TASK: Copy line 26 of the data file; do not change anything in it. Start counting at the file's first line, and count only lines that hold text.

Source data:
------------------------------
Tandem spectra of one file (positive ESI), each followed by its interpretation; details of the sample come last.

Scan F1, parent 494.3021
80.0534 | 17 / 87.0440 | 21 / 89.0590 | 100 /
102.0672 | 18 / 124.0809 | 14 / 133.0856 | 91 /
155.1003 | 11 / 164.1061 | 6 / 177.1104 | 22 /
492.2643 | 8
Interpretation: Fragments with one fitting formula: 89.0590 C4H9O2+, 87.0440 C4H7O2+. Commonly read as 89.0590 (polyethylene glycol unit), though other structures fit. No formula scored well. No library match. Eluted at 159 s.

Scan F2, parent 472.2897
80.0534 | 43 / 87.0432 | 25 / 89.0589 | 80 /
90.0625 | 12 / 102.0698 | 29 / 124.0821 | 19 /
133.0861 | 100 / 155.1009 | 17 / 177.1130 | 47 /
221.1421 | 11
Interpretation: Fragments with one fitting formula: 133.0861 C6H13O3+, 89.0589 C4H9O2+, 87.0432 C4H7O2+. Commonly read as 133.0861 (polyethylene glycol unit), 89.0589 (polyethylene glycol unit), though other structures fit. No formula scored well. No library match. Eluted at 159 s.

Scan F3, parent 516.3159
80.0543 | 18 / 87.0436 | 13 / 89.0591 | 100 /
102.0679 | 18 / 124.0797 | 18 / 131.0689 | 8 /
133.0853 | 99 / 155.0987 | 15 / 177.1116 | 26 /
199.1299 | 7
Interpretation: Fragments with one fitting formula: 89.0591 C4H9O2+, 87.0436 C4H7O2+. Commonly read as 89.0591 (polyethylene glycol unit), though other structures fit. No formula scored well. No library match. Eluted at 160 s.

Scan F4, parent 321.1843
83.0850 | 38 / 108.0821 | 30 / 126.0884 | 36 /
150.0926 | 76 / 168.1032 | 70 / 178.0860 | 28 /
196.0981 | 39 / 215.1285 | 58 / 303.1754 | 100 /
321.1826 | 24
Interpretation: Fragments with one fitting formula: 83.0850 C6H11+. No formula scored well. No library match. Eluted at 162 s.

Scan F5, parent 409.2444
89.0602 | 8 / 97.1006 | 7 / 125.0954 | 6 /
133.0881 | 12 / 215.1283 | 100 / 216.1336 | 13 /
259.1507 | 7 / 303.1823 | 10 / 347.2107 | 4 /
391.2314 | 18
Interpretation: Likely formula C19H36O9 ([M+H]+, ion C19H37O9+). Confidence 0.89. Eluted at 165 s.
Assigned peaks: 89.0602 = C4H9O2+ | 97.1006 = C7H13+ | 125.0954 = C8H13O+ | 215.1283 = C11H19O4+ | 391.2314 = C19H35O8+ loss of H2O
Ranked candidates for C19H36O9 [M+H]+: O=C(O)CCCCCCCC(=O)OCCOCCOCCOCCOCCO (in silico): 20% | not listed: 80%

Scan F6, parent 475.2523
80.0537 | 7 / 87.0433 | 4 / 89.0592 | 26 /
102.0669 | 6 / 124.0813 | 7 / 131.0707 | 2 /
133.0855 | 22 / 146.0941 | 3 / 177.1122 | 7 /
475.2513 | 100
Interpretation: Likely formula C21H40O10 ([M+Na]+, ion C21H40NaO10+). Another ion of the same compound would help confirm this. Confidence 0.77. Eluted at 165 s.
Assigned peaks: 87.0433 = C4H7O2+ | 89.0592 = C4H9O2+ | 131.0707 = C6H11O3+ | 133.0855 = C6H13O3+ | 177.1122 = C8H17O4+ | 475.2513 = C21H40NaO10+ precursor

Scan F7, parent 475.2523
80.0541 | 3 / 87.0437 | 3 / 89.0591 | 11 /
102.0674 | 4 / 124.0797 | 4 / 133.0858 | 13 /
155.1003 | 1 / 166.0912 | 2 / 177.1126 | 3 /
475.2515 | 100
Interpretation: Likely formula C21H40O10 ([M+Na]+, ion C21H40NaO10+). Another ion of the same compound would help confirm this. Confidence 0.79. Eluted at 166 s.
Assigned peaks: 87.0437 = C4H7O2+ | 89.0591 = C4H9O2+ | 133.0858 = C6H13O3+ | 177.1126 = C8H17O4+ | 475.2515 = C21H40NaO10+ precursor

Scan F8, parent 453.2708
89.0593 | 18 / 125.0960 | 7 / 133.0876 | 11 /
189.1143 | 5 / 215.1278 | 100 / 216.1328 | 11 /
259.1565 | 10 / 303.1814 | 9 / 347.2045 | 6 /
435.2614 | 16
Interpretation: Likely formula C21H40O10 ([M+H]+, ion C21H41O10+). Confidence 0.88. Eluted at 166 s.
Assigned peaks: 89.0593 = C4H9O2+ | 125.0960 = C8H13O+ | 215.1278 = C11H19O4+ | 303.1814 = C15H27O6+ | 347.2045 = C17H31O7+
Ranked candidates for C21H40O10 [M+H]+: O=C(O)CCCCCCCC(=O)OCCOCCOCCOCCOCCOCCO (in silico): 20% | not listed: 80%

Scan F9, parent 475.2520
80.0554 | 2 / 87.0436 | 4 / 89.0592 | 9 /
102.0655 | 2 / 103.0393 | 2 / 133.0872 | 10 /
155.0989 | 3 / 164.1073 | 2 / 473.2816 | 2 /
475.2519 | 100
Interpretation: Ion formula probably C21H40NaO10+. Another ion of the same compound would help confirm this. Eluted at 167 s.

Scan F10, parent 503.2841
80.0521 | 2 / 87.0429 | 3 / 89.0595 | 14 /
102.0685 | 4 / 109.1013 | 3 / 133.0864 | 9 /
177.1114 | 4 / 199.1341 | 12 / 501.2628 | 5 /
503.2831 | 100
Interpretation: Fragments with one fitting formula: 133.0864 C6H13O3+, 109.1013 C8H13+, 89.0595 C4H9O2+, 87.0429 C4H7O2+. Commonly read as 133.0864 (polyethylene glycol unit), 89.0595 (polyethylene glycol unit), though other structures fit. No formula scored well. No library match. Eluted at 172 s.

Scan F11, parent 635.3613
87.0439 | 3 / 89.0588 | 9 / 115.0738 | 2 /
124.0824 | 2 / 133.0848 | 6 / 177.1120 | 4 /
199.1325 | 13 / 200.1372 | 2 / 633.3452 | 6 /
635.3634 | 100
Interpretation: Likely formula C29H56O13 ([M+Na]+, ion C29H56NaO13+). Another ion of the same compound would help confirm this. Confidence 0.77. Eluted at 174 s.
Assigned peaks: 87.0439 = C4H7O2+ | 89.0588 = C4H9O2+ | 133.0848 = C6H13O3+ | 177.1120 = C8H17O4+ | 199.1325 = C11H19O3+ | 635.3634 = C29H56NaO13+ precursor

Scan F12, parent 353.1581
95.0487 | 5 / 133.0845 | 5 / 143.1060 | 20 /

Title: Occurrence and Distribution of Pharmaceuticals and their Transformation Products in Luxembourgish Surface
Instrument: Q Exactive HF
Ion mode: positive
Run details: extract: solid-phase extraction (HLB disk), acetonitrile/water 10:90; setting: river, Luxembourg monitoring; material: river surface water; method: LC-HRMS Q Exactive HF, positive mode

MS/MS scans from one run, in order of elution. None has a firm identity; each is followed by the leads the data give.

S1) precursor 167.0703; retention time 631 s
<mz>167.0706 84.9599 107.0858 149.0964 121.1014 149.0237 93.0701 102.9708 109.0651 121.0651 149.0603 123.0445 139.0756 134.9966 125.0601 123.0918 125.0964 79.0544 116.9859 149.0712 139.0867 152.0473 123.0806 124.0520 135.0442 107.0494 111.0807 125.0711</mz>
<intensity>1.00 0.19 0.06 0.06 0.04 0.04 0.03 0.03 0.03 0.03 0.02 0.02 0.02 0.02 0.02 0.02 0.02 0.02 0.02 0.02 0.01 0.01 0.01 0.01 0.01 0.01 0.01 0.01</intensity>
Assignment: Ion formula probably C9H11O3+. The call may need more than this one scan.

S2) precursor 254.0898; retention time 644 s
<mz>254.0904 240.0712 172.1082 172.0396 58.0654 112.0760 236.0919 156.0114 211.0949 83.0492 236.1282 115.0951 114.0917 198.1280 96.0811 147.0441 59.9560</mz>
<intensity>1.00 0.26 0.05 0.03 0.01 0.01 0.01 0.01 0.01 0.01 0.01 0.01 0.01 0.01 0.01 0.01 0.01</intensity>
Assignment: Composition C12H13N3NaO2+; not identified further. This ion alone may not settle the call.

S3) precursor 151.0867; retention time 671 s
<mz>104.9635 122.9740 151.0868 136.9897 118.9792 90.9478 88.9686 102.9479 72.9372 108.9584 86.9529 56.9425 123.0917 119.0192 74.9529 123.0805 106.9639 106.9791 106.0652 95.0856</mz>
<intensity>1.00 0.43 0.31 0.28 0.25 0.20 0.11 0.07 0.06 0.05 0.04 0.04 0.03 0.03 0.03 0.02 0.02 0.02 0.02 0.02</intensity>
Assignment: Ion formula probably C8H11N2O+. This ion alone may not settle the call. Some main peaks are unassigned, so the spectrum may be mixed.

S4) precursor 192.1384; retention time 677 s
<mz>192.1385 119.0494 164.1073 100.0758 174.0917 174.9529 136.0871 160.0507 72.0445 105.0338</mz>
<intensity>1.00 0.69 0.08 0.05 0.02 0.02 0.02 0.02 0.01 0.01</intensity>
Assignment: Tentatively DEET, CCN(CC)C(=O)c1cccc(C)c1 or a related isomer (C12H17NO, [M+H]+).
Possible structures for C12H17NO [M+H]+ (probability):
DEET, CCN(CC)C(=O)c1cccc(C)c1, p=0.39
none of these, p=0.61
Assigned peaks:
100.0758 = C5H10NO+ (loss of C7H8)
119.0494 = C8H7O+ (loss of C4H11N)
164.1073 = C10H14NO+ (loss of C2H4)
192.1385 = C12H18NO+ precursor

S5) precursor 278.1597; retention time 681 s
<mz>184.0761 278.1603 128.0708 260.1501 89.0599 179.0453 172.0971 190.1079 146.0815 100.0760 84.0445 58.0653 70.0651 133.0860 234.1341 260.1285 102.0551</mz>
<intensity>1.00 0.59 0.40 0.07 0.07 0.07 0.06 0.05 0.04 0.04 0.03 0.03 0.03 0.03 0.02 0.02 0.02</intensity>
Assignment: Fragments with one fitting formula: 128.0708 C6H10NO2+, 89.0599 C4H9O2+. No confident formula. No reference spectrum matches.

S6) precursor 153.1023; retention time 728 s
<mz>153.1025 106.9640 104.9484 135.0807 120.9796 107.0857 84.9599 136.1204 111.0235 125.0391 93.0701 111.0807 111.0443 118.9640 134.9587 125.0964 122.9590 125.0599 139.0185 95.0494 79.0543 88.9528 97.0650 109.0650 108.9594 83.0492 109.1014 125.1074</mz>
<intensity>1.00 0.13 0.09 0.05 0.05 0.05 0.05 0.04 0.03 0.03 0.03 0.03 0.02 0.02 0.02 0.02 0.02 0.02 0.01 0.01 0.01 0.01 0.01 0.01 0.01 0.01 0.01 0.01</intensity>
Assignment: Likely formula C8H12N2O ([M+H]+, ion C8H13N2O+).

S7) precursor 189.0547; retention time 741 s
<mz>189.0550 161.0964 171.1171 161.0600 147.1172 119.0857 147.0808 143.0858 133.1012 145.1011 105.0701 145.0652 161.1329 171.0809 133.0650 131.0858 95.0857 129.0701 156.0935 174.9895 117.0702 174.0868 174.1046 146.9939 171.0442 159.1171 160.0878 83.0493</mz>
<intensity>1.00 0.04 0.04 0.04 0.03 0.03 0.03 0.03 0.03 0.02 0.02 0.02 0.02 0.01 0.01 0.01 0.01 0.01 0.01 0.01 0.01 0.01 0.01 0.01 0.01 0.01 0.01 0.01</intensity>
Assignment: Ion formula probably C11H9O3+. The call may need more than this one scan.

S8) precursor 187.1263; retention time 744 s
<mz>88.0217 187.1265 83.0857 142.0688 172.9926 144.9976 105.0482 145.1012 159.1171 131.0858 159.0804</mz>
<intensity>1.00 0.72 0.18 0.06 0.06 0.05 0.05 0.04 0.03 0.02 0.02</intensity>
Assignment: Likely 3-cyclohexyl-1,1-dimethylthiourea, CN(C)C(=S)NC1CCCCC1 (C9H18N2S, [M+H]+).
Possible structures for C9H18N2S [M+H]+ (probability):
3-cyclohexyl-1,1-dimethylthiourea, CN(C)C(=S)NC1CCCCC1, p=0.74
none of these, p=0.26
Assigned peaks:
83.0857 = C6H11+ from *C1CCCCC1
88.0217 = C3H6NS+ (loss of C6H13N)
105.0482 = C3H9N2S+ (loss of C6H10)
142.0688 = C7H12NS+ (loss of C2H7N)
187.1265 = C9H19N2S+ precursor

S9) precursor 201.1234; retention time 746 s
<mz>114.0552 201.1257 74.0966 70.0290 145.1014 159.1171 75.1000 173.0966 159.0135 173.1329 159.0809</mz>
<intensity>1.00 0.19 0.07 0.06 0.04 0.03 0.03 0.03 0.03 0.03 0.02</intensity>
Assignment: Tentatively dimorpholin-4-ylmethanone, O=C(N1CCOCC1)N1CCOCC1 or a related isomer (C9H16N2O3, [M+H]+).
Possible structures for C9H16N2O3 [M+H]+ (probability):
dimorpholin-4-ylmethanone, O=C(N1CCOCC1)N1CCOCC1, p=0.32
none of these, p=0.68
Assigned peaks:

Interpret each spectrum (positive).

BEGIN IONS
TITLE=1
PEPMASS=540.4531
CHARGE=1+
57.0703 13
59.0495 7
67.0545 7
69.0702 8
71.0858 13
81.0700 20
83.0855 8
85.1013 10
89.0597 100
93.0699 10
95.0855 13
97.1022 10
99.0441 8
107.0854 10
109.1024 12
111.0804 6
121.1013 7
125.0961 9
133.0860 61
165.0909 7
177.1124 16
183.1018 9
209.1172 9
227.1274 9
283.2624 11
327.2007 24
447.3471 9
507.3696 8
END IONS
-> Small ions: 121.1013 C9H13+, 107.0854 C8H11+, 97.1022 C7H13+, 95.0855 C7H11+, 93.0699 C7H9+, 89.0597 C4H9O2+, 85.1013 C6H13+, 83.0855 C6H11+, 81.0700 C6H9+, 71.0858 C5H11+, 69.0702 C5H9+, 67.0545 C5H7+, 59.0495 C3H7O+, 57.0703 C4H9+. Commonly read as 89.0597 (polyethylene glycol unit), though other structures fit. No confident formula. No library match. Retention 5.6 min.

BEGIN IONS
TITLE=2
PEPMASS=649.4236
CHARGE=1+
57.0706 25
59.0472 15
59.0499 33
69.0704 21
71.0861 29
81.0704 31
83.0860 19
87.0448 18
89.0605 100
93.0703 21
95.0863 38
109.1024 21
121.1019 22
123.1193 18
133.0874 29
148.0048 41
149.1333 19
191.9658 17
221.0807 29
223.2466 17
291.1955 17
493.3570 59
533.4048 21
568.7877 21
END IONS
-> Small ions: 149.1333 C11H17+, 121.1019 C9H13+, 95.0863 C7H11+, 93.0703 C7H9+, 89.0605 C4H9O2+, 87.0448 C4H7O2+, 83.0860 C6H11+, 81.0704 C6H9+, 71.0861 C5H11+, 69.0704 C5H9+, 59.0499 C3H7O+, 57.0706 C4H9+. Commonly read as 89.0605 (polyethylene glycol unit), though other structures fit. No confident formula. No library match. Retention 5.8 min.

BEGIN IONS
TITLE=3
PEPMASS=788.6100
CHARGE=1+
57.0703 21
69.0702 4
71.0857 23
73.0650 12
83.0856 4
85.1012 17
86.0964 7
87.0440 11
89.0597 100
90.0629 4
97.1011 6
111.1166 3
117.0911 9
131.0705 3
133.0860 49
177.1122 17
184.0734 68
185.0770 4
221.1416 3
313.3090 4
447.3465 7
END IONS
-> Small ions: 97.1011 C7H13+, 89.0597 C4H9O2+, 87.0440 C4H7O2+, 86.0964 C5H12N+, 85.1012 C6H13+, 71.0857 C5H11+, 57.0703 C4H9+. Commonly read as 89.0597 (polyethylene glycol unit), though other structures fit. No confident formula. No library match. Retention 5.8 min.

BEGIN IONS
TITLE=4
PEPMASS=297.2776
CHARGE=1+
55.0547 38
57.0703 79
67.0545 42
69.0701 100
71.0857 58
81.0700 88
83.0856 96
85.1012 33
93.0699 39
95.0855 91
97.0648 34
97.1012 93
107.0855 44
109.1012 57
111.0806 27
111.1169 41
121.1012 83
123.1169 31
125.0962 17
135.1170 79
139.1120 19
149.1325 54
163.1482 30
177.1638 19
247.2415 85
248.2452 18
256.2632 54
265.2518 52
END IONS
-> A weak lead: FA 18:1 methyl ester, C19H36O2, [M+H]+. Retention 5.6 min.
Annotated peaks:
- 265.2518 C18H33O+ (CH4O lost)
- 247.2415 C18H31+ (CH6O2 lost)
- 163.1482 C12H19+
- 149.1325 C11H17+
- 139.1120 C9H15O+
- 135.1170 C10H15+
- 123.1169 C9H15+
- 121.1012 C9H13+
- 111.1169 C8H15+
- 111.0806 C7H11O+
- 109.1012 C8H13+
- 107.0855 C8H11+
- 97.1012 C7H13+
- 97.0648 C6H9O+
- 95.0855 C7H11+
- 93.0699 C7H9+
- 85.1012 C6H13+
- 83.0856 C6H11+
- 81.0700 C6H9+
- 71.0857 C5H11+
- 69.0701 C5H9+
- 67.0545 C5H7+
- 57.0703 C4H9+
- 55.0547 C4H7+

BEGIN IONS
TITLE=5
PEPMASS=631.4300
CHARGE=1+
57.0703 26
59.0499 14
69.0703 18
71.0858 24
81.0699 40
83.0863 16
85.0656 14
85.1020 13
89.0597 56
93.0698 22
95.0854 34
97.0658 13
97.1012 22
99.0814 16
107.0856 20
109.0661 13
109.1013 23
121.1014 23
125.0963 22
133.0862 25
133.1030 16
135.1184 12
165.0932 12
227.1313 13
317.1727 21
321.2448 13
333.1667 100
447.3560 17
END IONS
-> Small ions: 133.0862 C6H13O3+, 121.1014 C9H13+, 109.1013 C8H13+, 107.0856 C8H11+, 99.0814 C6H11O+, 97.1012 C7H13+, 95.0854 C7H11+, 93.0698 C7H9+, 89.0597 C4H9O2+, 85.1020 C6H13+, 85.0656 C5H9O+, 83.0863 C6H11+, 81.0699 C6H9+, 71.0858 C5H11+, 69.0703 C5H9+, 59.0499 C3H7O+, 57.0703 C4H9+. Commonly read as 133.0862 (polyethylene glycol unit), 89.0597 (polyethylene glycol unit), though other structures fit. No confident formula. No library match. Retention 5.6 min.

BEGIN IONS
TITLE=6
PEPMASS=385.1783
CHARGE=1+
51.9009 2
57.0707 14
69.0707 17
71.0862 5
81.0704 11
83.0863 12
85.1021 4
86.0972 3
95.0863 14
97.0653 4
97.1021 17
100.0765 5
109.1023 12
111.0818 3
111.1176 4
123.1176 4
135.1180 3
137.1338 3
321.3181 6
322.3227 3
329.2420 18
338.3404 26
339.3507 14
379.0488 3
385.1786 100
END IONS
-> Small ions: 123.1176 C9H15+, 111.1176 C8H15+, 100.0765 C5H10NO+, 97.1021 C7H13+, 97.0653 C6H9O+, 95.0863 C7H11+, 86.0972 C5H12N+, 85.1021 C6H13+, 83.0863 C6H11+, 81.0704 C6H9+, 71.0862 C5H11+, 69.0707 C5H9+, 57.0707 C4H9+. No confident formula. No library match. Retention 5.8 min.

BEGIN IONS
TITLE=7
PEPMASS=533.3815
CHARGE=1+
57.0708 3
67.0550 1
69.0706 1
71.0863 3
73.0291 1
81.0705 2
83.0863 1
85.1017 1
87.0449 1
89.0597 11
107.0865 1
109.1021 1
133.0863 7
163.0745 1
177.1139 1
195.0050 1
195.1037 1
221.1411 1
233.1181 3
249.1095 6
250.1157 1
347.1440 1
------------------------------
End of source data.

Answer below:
Scan F5, parent 409.2444